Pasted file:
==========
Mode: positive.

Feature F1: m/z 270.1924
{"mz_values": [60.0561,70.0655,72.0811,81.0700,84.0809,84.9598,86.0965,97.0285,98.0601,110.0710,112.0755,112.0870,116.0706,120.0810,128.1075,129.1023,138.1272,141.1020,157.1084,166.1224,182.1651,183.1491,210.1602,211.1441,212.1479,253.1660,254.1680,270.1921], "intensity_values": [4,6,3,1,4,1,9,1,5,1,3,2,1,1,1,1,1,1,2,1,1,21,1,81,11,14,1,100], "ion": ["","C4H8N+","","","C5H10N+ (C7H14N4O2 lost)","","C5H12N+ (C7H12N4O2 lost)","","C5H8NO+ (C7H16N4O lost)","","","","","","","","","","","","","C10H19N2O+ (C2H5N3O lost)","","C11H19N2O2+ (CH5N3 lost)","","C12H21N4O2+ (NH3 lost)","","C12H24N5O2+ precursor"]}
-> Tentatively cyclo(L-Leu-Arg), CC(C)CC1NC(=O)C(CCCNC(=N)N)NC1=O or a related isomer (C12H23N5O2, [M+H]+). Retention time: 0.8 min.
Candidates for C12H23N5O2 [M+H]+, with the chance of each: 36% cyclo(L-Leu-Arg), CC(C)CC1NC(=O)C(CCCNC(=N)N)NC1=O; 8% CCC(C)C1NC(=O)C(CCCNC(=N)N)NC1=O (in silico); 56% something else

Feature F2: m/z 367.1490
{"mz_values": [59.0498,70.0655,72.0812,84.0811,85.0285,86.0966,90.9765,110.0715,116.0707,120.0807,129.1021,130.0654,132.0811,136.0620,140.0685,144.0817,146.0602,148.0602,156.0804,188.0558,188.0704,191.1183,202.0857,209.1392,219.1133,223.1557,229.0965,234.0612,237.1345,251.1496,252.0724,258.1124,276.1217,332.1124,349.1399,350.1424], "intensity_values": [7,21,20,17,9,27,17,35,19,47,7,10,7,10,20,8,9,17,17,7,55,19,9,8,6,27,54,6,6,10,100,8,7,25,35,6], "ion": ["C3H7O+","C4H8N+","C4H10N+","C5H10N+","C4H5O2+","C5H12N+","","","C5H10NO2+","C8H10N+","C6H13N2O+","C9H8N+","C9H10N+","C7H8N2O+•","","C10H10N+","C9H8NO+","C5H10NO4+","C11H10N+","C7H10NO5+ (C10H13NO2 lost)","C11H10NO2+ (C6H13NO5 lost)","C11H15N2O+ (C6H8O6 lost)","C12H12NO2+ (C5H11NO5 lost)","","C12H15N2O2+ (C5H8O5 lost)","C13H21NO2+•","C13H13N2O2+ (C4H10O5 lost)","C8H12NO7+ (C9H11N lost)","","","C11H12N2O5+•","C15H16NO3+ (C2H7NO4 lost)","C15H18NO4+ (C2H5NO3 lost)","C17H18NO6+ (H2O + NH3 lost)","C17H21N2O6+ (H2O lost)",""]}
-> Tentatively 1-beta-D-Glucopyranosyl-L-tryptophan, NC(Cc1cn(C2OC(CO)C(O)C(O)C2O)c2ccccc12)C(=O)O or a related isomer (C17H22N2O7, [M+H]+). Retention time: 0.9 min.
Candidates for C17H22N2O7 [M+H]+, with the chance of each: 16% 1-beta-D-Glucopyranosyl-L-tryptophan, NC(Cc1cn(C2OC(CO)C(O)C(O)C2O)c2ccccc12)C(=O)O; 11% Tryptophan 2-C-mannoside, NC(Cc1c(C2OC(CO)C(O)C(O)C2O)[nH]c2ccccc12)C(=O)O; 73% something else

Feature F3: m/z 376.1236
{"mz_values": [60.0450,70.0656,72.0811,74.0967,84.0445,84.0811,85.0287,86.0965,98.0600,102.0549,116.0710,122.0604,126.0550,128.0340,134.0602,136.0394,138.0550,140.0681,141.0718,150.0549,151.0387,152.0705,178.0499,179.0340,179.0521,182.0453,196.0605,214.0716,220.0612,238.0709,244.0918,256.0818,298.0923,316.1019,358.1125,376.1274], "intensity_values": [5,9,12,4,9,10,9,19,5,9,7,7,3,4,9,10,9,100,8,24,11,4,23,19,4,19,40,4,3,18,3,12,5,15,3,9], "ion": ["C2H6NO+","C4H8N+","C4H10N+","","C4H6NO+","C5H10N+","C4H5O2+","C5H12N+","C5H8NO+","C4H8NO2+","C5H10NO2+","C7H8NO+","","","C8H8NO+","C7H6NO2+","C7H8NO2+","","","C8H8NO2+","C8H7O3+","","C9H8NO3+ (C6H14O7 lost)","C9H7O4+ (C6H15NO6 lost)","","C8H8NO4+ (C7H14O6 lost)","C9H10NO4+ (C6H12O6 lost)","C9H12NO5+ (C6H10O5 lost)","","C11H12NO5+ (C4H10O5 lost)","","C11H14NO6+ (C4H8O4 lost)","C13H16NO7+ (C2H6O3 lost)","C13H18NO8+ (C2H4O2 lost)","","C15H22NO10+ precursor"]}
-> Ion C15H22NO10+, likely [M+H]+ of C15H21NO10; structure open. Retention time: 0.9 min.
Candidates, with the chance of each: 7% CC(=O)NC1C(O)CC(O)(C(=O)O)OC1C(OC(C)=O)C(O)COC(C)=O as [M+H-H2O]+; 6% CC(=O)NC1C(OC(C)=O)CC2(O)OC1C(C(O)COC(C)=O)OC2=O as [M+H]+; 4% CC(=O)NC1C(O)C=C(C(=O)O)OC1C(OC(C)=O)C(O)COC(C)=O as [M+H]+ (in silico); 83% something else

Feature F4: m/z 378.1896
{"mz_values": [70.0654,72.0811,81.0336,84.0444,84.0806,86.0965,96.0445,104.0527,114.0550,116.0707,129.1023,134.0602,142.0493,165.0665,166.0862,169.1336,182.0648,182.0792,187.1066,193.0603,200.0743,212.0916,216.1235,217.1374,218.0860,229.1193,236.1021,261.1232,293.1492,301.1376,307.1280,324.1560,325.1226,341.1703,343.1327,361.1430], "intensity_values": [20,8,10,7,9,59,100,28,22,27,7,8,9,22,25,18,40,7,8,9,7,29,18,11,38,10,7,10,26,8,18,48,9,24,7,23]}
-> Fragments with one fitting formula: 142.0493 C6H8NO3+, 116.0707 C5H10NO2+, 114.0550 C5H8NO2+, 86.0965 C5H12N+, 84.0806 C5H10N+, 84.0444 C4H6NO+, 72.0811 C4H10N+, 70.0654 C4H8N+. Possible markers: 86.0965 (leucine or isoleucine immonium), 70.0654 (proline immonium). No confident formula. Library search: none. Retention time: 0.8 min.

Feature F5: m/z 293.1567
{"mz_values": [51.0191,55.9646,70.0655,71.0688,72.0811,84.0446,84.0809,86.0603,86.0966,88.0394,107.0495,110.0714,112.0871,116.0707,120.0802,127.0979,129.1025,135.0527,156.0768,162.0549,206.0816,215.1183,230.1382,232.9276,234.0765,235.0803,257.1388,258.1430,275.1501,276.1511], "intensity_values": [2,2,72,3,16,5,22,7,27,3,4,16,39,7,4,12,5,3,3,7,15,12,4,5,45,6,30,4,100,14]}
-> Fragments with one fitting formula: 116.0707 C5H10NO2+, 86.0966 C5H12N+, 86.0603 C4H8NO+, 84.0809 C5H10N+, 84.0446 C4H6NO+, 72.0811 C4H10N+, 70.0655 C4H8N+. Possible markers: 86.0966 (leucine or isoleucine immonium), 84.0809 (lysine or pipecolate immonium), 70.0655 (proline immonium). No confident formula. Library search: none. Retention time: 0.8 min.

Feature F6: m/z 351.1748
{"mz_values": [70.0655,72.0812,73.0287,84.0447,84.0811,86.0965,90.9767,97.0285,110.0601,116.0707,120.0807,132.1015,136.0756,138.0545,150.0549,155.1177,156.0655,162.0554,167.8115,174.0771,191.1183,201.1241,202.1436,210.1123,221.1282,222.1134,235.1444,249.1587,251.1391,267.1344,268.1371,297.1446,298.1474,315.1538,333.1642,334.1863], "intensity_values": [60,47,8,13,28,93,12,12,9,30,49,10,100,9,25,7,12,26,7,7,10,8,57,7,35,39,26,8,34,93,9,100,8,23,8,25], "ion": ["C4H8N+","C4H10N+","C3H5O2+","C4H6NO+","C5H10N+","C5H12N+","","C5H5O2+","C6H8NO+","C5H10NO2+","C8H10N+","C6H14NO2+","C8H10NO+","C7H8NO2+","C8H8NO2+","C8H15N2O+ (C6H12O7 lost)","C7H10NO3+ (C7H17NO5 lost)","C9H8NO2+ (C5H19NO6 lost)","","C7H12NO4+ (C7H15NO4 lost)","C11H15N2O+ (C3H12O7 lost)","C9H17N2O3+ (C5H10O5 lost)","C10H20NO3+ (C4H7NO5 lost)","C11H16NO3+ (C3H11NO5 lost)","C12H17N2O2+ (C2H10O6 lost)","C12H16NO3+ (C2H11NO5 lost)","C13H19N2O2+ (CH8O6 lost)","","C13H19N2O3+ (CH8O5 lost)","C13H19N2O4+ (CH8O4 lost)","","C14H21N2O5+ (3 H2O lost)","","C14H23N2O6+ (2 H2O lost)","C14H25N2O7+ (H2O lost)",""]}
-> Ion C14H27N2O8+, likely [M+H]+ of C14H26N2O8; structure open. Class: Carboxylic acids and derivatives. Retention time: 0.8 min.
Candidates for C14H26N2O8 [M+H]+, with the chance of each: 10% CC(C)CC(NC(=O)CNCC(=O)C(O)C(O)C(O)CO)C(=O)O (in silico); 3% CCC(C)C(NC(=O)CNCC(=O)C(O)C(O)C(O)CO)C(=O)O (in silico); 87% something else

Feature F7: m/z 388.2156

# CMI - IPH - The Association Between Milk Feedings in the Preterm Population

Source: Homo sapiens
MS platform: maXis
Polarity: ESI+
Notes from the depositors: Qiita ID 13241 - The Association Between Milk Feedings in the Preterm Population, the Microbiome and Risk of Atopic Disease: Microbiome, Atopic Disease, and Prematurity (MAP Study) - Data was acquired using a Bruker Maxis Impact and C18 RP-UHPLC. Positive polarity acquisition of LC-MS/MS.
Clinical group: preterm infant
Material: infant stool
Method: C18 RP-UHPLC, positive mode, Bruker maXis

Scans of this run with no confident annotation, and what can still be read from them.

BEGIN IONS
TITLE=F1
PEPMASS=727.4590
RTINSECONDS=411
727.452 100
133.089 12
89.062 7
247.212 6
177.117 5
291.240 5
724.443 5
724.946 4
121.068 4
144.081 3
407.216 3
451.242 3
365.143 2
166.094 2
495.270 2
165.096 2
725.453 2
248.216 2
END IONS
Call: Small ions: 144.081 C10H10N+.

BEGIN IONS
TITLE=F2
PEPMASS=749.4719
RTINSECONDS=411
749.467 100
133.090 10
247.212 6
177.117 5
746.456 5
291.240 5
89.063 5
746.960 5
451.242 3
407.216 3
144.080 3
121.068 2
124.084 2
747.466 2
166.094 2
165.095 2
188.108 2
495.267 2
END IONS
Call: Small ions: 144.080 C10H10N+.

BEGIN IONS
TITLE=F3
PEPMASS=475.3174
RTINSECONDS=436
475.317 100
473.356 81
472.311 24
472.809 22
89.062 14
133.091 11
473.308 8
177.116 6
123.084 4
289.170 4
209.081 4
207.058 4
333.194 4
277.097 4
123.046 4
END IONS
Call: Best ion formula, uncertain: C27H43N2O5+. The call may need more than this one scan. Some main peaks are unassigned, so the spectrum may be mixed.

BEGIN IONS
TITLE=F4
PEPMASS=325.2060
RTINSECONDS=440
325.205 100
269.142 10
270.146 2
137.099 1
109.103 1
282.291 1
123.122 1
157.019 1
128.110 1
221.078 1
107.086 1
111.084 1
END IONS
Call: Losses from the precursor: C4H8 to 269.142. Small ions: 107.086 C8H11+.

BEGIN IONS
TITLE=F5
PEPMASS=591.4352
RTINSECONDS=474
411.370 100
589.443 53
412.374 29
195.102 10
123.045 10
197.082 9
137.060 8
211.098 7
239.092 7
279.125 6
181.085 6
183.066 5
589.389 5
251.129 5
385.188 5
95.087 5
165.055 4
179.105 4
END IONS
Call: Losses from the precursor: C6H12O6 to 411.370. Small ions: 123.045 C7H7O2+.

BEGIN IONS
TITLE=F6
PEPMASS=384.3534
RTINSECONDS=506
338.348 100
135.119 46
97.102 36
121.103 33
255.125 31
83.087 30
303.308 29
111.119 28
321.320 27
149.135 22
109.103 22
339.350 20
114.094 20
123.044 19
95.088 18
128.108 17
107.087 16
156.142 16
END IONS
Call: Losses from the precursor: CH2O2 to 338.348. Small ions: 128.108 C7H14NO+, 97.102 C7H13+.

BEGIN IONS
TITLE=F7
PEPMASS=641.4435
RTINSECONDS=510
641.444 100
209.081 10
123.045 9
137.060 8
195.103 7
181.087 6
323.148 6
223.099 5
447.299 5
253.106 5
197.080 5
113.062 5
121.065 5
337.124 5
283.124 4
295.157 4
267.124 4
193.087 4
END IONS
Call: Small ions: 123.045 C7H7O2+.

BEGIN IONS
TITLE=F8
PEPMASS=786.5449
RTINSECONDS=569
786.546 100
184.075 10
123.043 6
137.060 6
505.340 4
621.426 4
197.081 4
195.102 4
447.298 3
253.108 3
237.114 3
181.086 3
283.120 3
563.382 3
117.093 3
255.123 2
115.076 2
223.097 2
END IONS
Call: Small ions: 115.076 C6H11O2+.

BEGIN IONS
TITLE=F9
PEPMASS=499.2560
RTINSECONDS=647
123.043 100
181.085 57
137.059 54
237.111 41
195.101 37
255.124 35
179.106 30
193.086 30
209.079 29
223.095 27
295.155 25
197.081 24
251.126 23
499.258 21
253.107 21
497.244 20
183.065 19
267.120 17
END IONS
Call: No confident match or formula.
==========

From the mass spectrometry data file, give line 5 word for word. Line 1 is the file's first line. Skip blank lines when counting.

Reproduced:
Candidates for C12H23N5O2 [M+H]+, with the chance of each: 36% cyclo(L-Leu-Arg), CC(C)CC1NC(=O)C(CCCNC(=N)N)NC1=O; 8% CCC(C)C1NC(=O)C(CCCNC(=N)N)NC1=O (in silico); 56% something else